e) pick some modules! A balance to keep in mind is "inspiration / working instrument / going slow". Something has led you to modular -- make sure at least some modules embodying that "inspiration" appear in your rig. "Complete working instrument" -- if you buy a hardware or software synth, most of the time it arrives as a fulling working instrument, essentially complete on its own for some musical task. With modular, there is a risk of missing an important module type, and severely limiting the rig so that it is not as much a complete working instrument as a VST or hardware counterpart may be. Consider all the modular functions you need to accomplish your main musical tasks, and include those in your draft rig. Lastly, there is the longstanding advice among modular synthesists to "go slow," namely get modules one or few at a time and learn them very very well before adding new modules. Keeping inspiration in your rig, designing a rig that is a working instrument, and going slow enough to learn your incremental new module are somewhat contrary guidelines -- with some consideration, you can find the balance right for your rig.

f) consider some "no regrets" or "tried and true" modules if you're a beginner. These can include [to insert list from across thread above].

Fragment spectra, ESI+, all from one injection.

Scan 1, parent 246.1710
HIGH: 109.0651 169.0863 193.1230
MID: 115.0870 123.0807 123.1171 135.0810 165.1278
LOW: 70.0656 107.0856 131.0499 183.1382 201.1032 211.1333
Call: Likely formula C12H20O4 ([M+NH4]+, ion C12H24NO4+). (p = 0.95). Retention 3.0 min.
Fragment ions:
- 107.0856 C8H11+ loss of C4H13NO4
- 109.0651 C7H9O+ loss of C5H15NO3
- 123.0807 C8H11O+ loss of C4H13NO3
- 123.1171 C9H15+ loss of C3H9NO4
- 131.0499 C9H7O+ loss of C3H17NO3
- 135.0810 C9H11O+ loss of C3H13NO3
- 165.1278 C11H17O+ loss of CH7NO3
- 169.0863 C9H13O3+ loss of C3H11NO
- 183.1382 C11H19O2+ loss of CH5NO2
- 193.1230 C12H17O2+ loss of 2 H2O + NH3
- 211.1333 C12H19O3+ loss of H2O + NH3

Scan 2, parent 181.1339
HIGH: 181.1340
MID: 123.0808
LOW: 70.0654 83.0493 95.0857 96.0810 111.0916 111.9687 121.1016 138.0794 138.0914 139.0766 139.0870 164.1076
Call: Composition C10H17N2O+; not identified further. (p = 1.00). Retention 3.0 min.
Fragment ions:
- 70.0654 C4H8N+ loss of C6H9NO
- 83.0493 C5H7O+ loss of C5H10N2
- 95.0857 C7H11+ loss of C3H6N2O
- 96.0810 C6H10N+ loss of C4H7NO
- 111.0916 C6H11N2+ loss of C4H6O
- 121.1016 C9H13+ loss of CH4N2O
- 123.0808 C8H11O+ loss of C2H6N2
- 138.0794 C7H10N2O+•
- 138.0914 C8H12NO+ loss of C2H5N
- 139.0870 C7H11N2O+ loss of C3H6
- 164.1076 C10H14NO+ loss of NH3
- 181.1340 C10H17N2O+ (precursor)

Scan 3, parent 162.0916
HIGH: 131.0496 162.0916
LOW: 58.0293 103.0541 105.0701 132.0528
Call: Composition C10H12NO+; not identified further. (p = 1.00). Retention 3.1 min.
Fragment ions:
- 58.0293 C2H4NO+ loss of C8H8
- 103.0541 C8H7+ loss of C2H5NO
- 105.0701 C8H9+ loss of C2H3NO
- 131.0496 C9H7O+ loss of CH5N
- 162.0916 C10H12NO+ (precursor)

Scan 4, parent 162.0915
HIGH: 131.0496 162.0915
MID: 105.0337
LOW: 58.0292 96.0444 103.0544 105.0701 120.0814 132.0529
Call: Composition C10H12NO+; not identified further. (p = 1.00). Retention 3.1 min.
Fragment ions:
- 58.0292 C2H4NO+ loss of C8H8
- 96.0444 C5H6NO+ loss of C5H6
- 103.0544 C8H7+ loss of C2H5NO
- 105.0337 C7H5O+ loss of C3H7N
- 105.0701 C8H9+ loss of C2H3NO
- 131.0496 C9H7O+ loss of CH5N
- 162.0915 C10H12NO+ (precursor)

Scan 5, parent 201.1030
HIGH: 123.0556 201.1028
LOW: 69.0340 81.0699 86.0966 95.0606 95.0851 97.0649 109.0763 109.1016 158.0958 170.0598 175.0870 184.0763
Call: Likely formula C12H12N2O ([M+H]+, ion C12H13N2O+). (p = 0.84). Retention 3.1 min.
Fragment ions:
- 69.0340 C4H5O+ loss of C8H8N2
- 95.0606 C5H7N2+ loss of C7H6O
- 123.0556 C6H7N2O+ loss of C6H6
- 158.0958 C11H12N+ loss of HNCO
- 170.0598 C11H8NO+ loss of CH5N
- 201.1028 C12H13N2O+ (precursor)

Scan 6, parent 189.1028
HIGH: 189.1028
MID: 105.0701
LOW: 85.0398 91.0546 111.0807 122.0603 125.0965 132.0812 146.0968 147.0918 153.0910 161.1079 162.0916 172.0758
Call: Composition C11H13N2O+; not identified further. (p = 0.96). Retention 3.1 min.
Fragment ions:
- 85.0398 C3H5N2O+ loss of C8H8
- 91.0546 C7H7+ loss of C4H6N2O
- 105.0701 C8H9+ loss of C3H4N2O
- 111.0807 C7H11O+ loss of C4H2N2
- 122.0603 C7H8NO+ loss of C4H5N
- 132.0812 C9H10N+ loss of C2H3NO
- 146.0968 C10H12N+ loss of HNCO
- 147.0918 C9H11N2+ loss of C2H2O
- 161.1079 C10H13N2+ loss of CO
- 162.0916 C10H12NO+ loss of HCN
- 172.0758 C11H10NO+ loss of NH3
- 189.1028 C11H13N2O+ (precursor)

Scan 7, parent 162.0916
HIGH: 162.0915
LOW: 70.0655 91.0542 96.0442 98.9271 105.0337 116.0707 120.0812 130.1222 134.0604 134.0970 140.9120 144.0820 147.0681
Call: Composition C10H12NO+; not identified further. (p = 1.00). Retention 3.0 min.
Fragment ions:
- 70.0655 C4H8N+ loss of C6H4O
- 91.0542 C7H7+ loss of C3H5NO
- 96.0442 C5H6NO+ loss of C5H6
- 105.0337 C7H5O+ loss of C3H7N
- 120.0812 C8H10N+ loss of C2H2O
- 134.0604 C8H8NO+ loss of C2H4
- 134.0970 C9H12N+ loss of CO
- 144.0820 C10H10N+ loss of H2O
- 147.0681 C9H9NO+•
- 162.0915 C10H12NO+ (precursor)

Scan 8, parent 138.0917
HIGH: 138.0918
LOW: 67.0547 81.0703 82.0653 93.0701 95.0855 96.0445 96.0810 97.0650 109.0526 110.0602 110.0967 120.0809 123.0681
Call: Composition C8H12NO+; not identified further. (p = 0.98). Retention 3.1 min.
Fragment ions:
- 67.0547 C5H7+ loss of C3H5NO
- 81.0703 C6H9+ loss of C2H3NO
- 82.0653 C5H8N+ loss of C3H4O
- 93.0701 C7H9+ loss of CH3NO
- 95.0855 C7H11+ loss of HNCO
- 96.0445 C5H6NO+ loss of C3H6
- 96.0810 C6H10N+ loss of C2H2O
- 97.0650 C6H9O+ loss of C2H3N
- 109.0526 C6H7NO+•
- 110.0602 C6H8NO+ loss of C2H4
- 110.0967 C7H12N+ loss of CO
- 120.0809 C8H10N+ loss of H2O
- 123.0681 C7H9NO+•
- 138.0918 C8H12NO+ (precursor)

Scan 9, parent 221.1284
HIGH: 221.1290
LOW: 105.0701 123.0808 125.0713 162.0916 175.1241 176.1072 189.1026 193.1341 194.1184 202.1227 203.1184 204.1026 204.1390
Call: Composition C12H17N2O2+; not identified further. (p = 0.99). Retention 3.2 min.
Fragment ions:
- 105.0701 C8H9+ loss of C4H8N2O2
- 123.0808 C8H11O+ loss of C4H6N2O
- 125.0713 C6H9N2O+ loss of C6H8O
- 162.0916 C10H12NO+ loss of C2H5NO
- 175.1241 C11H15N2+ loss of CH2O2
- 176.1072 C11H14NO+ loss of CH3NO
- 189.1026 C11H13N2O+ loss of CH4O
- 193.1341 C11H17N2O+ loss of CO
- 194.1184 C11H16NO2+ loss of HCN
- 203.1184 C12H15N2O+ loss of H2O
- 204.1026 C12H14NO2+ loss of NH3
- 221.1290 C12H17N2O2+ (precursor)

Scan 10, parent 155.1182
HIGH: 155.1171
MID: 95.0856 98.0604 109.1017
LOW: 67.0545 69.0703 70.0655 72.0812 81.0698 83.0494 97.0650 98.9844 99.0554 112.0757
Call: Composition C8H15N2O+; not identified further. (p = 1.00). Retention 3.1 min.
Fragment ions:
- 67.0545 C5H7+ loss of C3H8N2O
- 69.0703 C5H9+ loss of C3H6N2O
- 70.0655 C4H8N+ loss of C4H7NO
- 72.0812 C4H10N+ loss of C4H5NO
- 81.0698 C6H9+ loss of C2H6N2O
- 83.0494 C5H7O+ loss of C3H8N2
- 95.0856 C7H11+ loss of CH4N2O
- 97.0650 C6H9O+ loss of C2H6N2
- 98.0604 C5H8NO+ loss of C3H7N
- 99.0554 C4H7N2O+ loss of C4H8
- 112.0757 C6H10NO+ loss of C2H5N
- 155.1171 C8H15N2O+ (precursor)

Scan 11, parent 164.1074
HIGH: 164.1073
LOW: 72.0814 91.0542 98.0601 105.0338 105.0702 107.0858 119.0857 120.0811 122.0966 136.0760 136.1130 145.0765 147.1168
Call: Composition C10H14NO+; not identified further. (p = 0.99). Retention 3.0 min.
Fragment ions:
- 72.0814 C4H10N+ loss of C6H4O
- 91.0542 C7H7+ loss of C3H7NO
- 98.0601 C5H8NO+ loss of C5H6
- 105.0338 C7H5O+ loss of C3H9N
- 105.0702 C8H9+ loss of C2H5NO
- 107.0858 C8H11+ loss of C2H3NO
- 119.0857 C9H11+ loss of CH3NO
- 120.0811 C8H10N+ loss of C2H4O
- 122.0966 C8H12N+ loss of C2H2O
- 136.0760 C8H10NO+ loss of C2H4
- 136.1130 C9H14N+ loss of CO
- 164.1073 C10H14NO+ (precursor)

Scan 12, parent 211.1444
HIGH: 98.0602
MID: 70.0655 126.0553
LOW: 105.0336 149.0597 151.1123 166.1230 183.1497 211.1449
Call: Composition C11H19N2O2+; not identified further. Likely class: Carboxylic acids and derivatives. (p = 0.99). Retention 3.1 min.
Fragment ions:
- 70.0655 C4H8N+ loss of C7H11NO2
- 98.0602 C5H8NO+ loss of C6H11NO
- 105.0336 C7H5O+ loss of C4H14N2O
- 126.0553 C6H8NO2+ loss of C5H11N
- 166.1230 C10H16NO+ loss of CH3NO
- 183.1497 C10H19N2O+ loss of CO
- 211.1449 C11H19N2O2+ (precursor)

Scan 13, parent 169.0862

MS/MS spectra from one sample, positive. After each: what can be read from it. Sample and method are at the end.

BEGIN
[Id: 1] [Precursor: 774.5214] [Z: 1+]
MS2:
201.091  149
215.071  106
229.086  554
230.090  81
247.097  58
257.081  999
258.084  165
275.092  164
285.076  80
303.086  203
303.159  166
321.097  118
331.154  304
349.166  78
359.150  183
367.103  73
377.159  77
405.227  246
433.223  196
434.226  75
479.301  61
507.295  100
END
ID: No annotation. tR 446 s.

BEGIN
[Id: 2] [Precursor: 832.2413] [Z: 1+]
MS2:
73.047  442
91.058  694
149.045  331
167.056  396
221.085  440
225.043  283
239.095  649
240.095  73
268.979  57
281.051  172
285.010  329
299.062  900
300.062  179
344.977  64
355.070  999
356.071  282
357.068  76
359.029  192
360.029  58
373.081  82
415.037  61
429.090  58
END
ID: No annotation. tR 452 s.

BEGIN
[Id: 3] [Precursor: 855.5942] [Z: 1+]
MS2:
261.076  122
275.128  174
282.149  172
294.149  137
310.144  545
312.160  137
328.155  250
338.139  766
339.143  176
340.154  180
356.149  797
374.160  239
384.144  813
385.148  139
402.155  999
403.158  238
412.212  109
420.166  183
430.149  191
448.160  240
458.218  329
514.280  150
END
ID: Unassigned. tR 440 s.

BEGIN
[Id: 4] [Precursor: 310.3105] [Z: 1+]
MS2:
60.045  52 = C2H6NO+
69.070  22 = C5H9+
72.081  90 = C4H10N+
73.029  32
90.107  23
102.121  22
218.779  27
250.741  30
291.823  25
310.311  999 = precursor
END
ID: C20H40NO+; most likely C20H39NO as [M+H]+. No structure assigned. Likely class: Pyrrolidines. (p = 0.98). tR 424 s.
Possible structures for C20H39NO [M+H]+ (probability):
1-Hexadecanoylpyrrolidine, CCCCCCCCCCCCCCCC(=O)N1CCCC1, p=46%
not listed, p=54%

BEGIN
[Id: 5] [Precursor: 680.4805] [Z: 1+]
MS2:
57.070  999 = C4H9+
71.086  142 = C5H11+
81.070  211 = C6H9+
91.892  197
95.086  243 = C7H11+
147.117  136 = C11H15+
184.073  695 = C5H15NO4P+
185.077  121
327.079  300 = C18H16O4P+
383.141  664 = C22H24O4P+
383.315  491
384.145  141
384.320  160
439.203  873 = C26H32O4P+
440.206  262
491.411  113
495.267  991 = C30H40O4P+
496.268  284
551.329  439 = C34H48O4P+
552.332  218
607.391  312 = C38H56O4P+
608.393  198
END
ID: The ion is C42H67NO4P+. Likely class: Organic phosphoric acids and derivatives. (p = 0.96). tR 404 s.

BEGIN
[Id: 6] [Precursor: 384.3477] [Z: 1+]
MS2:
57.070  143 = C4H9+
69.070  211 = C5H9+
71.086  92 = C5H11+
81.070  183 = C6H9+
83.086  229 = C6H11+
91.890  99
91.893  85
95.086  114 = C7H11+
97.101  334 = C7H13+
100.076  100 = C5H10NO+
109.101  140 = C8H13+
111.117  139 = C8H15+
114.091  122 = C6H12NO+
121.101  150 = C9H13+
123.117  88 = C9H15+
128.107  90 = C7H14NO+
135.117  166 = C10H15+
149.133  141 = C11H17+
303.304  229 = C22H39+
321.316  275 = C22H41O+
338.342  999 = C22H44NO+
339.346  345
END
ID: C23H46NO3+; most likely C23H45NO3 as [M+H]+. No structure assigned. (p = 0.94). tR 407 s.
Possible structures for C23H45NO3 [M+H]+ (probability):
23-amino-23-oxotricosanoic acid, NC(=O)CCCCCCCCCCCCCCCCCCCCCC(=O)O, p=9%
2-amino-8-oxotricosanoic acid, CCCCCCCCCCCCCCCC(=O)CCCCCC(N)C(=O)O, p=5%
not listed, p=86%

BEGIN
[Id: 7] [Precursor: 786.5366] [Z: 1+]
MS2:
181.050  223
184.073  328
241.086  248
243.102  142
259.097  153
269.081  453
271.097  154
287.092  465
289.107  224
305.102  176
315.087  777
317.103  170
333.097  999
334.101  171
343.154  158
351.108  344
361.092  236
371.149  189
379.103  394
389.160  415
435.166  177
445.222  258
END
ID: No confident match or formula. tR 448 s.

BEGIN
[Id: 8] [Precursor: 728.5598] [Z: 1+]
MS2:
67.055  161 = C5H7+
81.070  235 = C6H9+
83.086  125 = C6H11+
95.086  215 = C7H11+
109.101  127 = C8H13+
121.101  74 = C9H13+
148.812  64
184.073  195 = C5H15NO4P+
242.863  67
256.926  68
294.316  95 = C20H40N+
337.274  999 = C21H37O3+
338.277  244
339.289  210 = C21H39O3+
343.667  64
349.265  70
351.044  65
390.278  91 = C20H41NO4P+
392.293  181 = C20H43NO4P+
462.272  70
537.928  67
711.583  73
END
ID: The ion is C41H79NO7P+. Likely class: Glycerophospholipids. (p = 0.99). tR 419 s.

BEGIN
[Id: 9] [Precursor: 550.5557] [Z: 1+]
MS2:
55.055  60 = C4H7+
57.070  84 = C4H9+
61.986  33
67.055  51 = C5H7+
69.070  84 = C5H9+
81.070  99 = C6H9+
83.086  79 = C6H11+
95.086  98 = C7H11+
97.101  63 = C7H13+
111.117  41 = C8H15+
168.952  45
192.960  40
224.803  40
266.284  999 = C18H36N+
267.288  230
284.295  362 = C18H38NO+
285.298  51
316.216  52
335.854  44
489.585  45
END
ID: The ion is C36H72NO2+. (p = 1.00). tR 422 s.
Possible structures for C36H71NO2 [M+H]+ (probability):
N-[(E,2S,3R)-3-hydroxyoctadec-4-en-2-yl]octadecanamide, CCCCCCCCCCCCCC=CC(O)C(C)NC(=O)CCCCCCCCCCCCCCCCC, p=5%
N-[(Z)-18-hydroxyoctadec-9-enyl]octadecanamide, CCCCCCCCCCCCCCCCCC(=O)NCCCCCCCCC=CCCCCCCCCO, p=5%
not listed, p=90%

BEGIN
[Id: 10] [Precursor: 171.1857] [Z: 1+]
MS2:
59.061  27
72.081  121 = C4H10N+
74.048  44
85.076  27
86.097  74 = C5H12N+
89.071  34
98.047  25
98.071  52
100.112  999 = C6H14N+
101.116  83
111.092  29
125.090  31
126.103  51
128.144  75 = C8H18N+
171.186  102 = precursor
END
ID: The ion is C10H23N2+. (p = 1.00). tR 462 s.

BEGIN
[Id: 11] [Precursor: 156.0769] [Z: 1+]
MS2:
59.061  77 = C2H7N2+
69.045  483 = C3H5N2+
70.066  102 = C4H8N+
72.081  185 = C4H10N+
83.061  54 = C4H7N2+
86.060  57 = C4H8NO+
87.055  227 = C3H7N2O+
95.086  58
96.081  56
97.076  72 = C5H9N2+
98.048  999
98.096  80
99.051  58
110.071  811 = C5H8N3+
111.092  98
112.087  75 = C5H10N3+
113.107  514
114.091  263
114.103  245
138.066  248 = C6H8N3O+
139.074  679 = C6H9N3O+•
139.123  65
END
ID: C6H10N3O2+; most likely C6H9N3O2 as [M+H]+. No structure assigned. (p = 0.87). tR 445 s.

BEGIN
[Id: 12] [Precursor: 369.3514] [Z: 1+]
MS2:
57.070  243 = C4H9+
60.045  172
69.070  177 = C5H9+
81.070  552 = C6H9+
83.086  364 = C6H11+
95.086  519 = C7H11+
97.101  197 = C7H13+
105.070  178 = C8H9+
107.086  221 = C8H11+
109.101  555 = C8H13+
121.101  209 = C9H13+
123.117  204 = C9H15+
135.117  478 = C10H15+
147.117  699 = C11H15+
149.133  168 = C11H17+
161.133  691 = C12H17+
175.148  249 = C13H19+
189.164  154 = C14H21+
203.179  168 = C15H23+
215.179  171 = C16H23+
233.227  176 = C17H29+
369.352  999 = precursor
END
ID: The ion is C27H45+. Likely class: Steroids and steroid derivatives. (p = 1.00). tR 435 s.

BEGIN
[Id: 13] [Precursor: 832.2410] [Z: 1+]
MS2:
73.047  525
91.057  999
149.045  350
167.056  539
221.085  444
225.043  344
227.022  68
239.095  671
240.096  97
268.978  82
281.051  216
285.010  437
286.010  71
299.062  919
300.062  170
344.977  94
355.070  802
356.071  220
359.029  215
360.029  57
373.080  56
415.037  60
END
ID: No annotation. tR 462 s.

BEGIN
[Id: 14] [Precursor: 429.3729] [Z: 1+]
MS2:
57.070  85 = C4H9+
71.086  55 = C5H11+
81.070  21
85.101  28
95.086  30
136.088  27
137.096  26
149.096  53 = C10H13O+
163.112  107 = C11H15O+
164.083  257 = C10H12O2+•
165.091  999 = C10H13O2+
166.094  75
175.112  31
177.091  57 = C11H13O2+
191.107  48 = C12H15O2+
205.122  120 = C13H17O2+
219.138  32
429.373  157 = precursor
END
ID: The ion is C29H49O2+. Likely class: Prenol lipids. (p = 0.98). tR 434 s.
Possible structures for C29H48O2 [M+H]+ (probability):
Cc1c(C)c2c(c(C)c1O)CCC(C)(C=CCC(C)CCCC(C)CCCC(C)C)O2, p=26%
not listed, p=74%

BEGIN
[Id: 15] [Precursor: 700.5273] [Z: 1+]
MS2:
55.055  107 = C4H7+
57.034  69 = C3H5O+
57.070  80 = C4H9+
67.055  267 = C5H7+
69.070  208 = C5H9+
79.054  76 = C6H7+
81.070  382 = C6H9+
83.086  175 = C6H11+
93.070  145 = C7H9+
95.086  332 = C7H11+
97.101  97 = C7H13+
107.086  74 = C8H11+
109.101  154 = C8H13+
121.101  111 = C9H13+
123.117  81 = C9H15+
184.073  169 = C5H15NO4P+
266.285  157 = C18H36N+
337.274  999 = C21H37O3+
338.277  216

g) use tools like Modular Grid and/or VCVrack to test your rack designs. There is a large modular community and other modular users routinely help each other start or extend their modular journey!

h) dive in, take time to learn and explore your rig, and enjoy!


IMO maybe some of the above is helpful broader advice to include in a primer for new folks. Feel free to keep / toss / update / recombine any of it as you see fit.

Cheers,

Nicholas


Lots of good ideas there @nickgreenberg, will definitely add some of that in!


Hi Troux, All,

How about "Get started with at least a monster case of say 3 * 168 HP" ? ;-)

Most of it has been said already indeed. Perhaps pointing out to the very basics of (modular) synthesizer as well? Like you need at least: 2 oscillators, 1 or 2 filters, VCAs you mentioned already, 2 LFOs, 2 EGs, etcetera. Before even thinking about "sexy looking modules".

If you need that picture that I made of all those functionality stuff, you are welcome to use that link to that picture, no problem.

Good luck with it and I think it's indeed to have one of such posts stickied here in the Racks section. Kind regards, Garfield.

For review reports of Eurorack modules, please refer to https://garfieldmodular.net/ for PDF formatted downloads